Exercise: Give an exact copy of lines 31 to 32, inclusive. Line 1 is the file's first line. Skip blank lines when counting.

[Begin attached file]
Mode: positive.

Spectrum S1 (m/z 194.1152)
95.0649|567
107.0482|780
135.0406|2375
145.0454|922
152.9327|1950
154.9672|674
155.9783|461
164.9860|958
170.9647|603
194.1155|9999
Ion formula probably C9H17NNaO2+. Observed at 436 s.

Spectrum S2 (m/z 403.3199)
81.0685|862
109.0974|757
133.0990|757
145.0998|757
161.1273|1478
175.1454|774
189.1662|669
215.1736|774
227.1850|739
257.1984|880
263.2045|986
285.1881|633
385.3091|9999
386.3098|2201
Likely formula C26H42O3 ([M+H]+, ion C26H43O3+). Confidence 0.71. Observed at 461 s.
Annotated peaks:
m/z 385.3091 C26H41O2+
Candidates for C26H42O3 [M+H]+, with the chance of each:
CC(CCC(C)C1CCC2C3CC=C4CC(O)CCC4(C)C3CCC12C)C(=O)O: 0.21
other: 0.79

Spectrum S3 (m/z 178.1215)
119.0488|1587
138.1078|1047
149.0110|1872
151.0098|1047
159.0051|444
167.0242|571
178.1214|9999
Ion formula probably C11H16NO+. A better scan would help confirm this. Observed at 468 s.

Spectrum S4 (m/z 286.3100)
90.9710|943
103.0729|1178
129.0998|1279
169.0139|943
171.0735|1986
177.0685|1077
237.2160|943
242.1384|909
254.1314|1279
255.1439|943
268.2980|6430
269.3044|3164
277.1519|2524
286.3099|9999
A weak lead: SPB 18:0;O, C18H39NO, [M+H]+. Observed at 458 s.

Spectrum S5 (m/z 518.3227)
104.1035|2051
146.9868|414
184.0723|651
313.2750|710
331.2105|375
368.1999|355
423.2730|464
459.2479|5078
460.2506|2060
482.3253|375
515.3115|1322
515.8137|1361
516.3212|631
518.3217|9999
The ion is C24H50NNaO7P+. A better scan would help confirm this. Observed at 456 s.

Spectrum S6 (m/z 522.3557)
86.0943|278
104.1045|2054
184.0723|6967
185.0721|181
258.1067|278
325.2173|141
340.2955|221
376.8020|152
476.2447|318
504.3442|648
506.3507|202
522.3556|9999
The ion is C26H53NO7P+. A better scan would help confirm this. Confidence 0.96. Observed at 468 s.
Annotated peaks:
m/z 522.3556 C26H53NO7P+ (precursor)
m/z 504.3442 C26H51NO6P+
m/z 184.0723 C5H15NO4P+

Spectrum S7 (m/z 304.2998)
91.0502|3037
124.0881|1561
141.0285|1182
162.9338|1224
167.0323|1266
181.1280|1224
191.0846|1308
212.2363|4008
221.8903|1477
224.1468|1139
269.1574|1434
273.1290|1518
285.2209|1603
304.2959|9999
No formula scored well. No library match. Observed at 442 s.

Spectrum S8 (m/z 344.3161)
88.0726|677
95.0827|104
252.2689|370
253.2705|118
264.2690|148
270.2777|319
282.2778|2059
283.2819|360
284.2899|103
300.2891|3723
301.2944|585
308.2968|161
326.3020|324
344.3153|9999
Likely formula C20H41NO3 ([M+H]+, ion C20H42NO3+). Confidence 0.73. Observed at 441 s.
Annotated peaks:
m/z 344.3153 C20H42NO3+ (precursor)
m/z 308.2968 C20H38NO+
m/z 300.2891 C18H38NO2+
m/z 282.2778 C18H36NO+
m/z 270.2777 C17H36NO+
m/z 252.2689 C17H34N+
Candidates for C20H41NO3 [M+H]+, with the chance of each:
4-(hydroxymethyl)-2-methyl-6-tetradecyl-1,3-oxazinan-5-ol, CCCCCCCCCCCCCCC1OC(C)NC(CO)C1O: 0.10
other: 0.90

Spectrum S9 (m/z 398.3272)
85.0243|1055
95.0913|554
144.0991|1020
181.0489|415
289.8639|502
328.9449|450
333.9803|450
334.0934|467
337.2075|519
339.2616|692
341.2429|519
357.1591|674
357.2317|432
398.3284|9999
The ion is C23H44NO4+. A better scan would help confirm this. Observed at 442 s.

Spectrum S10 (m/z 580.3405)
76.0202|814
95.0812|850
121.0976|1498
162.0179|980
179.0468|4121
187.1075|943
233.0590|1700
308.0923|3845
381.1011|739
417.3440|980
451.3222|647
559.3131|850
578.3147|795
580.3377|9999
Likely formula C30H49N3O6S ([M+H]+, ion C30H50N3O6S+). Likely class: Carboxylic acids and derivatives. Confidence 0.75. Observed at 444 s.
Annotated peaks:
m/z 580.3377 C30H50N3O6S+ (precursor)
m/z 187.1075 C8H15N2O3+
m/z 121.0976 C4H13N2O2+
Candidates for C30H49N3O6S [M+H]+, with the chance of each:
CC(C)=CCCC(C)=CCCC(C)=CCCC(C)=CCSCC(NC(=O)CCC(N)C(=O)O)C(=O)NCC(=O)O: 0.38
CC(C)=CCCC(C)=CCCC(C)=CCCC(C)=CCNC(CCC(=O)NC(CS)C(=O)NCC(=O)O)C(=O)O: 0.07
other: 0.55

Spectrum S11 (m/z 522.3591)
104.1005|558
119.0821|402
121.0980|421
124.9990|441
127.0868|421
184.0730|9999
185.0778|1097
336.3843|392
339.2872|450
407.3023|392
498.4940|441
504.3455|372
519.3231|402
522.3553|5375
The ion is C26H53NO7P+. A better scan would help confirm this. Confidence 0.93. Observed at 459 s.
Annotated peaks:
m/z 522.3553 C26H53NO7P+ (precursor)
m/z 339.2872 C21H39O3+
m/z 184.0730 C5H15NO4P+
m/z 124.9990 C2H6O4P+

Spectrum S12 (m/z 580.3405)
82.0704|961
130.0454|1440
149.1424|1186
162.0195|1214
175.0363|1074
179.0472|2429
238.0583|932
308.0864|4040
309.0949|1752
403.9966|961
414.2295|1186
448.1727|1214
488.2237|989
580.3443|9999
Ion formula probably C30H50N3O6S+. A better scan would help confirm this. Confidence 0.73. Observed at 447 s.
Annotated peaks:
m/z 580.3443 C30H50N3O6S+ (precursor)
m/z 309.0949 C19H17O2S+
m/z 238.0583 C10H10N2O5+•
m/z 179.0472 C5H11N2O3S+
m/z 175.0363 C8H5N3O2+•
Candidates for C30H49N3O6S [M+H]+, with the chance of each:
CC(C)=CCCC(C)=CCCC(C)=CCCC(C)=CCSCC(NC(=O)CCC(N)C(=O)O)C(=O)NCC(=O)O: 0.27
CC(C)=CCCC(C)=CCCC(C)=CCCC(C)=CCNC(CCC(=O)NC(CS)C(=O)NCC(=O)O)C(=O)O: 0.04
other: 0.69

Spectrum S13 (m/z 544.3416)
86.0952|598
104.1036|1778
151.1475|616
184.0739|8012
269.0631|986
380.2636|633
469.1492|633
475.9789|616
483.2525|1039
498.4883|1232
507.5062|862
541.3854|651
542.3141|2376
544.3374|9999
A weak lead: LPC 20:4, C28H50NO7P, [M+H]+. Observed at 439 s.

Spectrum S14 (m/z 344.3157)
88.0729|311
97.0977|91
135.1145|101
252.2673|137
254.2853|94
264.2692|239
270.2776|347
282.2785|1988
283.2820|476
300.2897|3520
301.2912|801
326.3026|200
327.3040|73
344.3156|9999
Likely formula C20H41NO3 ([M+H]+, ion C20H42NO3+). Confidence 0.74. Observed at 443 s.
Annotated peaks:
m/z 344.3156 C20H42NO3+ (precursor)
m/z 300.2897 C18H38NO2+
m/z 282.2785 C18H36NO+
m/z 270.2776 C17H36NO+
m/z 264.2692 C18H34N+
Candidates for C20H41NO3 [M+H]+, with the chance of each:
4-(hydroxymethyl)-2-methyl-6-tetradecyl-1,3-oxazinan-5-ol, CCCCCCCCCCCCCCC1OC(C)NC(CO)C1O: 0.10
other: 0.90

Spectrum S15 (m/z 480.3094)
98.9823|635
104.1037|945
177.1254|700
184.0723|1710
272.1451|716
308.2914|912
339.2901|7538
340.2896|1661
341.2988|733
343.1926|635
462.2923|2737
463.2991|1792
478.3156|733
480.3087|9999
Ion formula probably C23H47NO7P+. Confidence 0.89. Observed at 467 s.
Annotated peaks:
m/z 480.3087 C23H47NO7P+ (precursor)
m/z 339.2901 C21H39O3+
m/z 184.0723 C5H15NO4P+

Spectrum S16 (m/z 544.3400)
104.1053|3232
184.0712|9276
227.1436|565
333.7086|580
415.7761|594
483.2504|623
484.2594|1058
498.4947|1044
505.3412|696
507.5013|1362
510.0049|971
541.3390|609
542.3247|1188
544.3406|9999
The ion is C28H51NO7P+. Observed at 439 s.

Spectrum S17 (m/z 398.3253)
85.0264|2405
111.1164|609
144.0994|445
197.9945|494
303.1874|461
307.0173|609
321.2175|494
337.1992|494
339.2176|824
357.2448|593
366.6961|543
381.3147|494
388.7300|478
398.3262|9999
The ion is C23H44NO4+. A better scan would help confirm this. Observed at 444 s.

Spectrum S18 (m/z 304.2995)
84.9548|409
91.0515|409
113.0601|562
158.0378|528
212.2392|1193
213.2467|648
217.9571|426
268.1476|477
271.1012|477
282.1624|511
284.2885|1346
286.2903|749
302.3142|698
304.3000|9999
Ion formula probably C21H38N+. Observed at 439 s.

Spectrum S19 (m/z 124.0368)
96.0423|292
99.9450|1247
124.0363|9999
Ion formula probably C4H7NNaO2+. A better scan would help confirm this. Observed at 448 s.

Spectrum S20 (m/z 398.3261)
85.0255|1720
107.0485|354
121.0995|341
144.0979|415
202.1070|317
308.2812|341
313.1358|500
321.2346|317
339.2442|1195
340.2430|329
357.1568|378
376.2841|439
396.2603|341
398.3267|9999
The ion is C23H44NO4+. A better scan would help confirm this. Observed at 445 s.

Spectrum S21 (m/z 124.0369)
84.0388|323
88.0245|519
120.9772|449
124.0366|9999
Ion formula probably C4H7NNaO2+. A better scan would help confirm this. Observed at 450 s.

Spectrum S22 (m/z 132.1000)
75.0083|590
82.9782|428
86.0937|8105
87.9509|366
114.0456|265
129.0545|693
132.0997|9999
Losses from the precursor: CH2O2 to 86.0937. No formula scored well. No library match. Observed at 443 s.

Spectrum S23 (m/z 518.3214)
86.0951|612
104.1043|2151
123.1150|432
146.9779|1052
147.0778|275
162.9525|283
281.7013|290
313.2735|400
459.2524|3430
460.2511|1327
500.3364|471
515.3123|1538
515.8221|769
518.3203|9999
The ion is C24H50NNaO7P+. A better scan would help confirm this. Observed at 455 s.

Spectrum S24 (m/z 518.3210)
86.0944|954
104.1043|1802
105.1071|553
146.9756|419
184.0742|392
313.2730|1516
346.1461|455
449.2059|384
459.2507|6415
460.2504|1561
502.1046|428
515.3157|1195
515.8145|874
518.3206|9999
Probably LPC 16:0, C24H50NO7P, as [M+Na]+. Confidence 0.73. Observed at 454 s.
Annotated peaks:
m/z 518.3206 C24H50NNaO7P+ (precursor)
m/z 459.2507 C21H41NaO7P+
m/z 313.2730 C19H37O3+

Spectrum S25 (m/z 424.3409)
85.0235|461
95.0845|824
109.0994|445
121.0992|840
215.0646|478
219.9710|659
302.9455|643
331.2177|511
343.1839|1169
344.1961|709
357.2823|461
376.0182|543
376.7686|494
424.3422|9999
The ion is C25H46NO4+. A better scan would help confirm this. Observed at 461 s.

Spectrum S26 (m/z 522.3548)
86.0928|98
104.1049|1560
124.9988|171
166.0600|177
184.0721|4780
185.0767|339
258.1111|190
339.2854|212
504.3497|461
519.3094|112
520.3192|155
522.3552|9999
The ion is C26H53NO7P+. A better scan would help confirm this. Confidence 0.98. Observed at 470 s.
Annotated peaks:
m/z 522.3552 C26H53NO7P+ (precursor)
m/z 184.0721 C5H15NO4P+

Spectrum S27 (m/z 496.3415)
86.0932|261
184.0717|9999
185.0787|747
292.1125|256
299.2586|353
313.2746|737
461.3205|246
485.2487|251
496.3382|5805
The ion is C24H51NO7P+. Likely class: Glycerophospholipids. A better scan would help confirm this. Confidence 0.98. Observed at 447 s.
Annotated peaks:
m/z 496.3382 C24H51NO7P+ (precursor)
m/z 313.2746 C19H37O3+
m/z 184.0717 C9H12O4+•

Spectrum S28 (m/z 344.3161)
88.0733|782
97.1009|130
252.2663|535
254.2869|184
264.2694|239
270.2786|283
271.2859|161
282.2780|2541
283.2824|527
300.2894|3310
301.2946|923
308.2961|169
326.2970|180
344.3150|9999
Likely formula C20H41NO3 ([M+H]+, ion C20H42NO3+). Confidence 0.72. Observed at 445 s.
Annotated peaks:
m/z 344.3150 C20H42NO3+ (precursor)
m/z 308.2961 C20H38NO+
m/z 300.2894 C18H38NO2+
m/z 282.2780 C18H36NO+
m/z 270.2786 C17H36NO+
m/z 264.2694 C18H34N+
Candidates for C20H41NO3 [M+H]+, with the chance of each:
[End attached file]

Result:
m/z 385.3091 C26H41O2+
Candidates for C26H42O3 [M+H]+, with the chance of each: